афFacebook Pay is planning to enter the EU market. Will it launch in Ukraine?

This week TechCrunch wrote about Facebook is preparing to launch payments through its Messenger in the EU. To do this, Facebook Payments International Limited received a license from the Central Bank of Ireland to use electronic money — it’s dated October 24. Ireland, as we know, is a member of the European Union — so it gives Facebook the right to work simultaneously in 27 EU member countries. Original article here, if you’re interested. Given the vigorous launch of Apple Pay in Ukraine, the stable work of Google Pay and the release of such a niche Garmin Pay payment system for sports gadgets, Mark Zuckerberg can seriously think about starting work in Ukraine. I propose to discuss all the pros of such a decision.

What is Facebook Pay?

This is a financial service for Facebook Messenger users (it would be more correct to call it Messenger Pay, but it wouldn’t be completely clear), launched in the US in the spring of 2015. Then it came out in release in several other countries. Thanks to Facebook Pay, users can send money to their friends via the instant messenger without additional fees.

The license of the Central Bank of Ireland permits the issuance of electronic money and gives the right to provide payment services, which include:

Credit operationsPayment for goods and servicesMoney transfers

Payment transactions protection is provided by the device capabilities — you can protect your information with a PIN code, Touch ID or Face ID.

Getting started with Facebook Pay is similar to the already working Instagram payments (they don’t work in Ukraine, but you can add a card), which I wrote about earlier — users link their bank card (debit card, credit is not friendly with FB Pay for some reason), after which the money transfer function becomes available in the standard dialog screen with friends. Also, users can pay for goods and services in Messenger — which are advertised in it or situated in the “games” section.

What is the business benefit of it?

Firstly, the declared audience of Facebook Messenger is 600 million people. Unfortunately, I don’t have data for Ukraine, but if we take into account 20 million Facebook users, then, by modest estimates, Messenger is installed in 7–10 million of our compatriots.

Secondly, it’s direct-delivery of advertising messages about your product to the user with the ability to immediately purchase it. Messenger don’t have a news feed, so the user’s attention is not blurred, it’s as concentrated as possible, which greatly increases involvement. Since the card data is already associated with the platform, the payment is as simple as possible. Facebook is already the main advertising platform, and now users can connect their billing information with access to social networks, they can shop faster and easier than ever before. In addition, thanks to remittances during communication, shopping there will not be such an incomprehensible process.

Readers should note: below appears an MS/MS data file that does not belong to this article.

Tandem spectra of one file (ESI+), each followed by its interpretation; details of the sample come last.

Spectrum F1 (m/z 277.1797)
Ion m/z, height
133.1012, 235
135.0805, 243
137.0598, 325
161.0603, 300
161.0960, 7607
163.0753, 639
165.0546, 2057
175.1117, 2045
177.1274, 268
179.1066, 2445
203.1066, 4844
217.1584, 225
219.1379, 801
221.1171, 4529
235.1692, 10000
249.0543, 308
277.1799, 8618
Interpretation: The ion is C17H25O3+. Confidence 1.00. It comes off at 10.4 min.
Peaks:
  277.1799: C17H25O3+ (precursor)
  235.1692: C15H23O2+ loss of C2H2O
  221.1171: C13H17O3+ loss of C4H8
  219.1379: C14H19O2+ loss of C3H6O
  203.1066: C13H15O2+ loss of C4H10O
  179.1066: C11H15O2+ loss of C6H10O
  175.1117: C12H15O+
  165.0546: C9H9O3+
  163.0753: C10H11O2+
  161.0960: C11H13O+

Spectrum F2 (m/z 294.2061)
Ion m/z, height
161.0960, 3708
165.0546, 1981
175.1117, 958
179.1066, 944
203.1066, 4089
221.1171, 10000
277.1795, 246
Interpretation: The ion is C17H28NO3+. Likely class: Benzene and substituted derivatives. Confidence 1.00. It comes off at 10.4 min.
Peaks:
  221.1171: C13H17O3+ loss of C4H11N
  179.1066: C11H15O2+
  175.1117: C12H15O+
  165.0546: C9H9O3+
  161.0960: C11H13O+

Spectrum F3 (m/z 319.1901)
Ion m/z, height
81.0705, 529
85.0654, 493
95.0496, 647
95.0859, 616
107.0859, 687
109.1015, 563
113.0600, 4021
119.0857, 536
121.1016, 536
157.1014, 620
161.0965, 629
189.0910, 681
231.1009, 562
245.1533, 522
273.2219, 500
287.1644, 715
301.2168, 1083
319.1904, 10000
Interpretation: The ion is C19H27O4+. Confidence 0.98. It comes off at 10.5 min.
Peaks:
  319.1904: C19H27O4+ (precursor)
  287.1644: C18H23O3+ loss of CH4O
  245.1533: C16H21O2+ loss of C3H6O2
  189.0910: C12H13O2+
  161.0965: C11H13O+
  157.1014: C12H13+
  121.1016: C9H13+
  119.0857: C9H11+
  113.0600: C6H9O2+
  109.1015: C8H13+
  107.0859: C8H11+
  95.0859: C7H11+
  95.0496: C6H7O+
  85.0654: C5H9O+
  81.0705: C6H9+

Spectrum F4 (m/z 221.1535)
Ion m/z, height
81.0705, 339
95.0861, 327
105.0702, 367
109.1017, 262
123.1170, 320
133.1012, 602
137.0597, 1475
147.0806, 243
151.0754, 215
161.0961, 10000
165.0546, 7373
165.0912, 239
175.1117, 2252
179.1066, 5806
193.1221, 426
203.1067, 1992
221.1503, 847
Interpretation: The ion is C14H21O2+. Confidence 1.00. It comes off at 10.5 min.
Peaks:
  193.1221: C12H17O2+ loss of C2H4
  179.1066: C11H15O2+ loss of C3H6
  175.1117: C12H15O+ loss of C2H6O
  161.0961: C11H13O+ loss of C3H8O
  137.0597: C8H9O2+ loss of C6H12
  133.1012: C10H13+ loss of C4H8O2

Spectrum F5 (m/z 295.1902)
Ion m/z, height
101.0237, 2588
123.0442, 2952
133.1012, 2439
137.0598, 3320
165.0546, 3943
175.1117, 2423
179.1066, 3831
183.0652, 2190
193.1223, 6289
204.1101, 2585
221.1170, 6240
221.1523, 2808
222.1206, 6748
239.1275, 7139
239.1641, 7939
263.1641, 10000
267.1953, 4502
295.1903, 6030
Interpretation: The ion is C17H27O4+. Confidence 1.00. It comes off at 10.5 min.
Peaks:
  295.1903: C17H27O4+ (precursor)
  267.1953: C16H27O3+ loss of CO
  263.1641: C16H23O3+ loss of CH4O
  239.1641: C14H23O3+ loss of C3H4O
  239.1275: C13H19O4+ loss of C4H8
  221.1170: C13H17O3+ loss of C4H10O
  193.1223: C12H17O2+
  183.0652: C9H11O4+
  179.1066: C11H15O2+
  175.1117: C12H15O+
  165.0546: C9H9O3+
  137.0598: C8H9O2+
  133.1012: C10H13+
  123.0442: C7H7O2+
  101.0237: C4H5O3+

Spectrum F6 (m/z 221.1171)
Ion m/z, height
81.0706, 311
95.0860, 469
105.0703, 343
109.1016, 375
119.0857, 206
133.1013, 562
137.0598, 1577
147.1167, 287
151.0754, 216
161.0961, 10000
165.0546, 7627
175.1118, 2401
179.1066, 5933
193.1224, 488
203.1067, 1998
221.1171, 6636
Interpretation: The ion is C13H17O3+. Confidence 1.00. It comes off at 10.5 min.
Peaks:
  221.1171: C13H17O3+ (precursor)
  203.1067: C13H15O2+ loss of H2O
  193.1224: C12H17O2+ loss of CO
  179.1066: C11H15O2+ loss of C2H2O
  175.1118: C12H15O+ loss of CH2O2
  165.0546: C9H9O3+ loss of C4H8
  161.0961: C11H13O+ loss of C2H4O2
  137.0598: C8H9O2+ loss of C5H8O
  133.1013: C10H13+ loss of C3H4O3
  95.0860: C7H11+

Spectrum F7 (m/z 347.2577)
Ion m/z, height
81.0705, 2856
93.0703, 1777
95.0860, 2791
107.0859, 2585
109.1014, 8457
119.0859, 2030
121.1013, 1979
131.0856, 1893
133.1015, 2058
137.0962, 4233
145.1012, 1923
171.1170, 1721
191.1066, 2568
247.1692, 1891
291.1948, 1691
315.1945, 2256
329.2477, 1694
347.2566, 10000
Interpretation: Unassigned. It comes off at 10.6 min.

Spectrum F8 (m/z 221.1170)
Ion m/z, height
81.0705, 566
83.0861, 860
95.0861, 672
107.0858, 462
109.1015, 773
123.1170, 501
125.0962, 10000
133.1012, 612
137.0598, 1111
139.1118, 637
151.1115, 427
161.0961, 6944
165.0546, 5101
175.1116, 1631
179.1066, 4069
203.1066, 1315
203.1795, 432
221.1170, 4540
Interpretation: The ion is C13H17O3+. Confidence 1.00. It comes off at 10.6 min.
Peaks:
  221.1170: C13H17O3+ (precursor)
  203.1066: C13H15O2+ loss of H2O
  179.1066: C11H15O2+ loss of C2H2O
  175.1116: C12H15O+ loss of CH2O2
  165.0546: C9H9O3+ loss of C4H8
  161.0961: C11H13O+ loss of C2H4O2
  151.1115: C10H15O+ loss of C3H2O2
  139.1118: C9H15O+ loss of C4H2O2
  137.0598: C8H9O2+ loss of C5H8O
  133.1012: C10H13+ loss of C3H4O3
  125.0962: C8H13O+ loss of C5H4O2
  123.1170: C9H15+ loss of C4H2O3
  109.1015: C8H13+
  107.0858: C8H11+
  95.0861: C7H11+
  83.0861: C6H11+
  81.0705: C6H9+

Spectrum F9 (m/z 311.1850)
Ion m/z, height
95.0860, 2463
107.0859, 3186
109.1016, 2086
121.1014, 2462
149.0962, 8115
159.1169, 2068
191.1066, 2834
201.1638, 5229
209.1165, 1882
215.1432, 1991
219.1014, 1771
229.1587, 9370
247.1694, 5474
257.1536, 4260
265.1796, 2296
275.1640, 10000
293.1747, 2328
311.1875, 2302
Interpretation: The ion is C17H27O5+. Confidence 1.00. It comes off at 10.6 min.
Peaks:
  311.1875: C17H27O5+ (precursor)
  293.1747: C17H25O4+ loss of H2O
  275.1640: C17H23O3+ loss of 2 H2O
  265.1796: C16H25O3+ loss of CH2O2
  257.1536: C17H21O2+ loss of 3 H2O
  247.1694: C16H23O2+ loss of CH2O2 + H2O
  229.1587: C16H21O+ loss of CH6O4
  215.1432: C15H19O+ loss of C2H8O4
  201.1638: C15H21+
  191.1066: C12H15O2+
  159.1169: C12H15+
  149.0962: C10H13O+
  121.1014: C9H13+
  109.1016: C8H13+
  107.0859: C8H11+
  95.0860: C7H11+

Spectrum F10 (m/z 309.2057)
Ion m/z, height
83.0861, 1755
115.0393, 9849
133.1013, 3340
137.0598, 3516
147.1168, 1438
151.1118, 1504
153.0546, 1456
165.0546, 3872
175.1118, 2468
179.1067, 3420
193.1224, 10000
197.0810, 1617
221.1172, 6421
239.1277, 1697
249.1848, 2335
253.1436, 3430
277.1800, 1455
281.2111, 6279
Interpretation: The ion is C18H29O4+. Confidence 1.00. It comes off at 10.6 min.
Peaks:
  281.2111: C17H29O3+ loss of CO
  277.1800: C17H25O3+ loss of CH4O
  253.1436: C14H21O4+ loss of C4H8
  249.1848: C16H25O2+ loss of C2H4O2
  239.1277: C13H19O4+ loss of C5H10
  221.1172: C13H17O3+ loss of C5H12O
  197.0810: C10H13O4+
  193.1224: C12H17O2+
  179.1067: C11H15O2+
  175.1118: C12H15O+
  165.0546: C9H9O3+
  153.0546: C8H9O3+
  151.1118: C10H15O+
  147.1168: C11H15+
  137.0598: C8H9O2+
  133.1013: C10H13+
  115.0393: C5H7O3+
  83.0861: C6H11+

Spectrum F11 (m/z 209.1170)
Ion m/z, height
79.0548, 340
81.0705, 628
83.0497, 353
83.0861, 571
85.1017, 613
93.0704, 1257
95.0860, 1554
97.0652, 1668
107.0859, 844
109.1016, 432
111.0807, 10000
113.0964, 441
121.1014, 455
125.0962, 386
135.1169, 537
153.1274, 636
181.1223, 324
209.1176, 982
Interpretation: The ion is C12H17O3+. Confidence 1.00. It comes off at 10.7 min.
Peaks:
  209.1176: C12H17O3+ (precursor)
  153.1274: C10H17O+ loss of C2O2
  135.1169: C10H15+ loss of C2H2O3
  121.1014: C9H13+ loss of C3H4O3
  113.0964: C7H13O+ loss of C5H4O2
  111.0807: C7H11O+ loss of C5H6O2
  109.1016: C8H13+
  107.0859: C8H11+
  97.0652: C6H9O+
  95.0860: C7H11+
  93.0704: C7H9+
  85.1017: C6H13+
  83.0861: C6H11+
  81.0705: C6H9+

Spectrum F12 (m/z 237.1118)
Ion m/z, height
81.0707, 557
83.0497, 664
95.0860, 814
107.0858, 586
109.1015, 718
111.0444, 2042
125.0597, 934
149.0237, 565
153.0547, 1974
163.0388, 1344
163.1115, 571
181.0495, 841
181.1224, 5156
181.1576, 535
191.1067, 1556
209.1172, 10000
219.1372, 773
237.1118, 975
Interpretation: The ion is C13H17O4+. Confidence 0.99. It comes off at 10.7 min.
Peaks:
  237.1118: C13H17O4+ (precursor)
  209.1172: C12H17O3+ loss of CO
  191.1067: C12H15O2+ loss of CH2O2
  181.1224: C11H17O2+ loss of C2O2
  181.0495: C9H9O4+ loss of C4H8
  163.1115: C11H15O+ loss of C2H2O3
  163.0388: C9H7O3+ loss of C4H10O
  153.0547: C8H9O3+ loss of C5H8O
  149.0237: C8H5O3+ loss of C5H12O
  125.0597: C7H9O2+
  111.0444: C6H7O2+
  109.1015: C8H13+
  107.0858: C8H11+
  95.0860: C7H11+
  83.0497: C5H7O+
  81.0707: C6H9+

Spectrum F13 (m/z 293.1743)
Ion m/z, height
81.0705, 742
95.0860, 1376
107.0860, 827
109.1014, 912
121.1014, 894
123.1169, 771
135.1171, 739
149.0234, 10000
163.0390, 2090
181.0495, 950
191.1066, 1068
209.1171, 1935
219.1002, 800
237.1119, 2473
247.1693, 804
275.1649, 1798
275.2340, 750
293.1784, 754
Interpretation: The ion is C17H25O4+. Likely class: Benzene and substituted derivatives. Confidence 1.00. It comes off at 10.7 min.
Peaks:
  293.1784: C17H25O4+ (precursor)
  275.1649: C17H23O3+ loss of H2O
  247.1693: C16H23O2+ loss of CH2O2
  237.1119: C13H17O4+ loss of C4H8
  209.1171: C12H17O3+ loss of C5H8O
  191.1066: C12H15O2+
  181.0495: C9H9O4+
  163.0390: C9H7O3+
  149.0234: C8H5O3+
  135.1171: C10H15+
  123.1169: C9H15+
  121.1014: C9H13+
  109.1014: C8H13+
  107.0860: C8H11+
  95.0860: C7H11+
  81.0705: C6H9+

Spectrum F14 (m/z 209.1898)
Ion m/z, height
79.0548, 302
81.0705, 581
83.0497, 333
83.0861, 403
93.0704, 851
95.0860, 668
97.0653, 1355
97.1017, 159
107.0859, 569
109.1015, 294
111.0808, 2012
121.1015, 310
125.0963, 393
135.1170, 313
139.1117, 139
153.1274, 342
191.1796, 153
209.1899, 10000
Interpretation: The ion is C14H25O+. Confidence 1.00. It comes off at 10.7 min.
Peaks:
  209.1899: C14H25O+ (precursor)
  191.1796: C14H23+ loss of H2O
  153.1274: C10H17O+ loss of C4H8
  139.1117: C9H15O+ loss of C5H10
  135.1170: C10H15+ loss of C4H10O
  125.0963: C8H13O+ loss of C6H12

Will Facebook Pay launch in Ukraine?

The emphasis on building an own payment ecosystem around a multi-million audience is one of the main long-playing priorities for Facebook. As in the case with the developed IG Shopping, the consumption of content goes from a simple acquaintance to the format of a virtual marketplace. And if Instagram targets an audience with real goods through their visual images, Messenger brings people together by forming a social circle. This is a target for money transfers and payments for digital goods.

Both categories are relevant for the Ukrainian market — it’s actively developing and open to everything new stuff, because the «old stuff» was developing too slowly and now is not very necessary.

Argument # 1 — success of competitors. Apple Pay and Google Pay went to Ukraine when it was a risky and supposedly hopeless business. Nevertheless, the number of tokenized transactions (especially on Apple’s solution) breaks records, which finally debunks the myth of the “poorest country in Europe” in the eyes of European and American fintech businesses. Facebook clearly sees this trend and may be interested in further expansion to Eastern Europe.

Argument # 2 — a prepared market. transfer and mobile payments market in Ukraine are growing every quarter. The first one is due to international transfers from Ukrainian citizens earning abroad, the second one is due to mass smartphonization and the development of the mobile Internet. In addition, many Ukrainian fintech products have already accustomed their users to non-cash transfers, and many offers have made the client selective. The mentioned 7–10 million Ukrainians will trust the decision from Facebook more than the domestic one.

Argument # 3 — the road for the development of Facebook cleared by the state authorities. VKontakte and Odnoklassniki are blocked in Ukraine. Previously, they covered the majority of Ukrainian audience, now — those few who are not annoyed by the constant need to use a VPN. At the end of 2018, Facebook has more than 20 million users and continues to grow. Good foundation for innovations.

Thus, Facebook Pay may launch in Ukraine, certainly. Nevertheless, any financial instability will reduce this probability, which in some sense will even be good for Ukrainian fintech companies — yes, they will lose part of the profits, but they won’t get a competitor who was and remains one of the sources of their traffic.




CEO of the international payment system LEO, the shareholder of IBOX Bank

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Alyona Shevtsova (Degrik)

Alyona Shevtsova (Degrik)

CEO of the international payment system LEO, the shareholder of IBOX Bank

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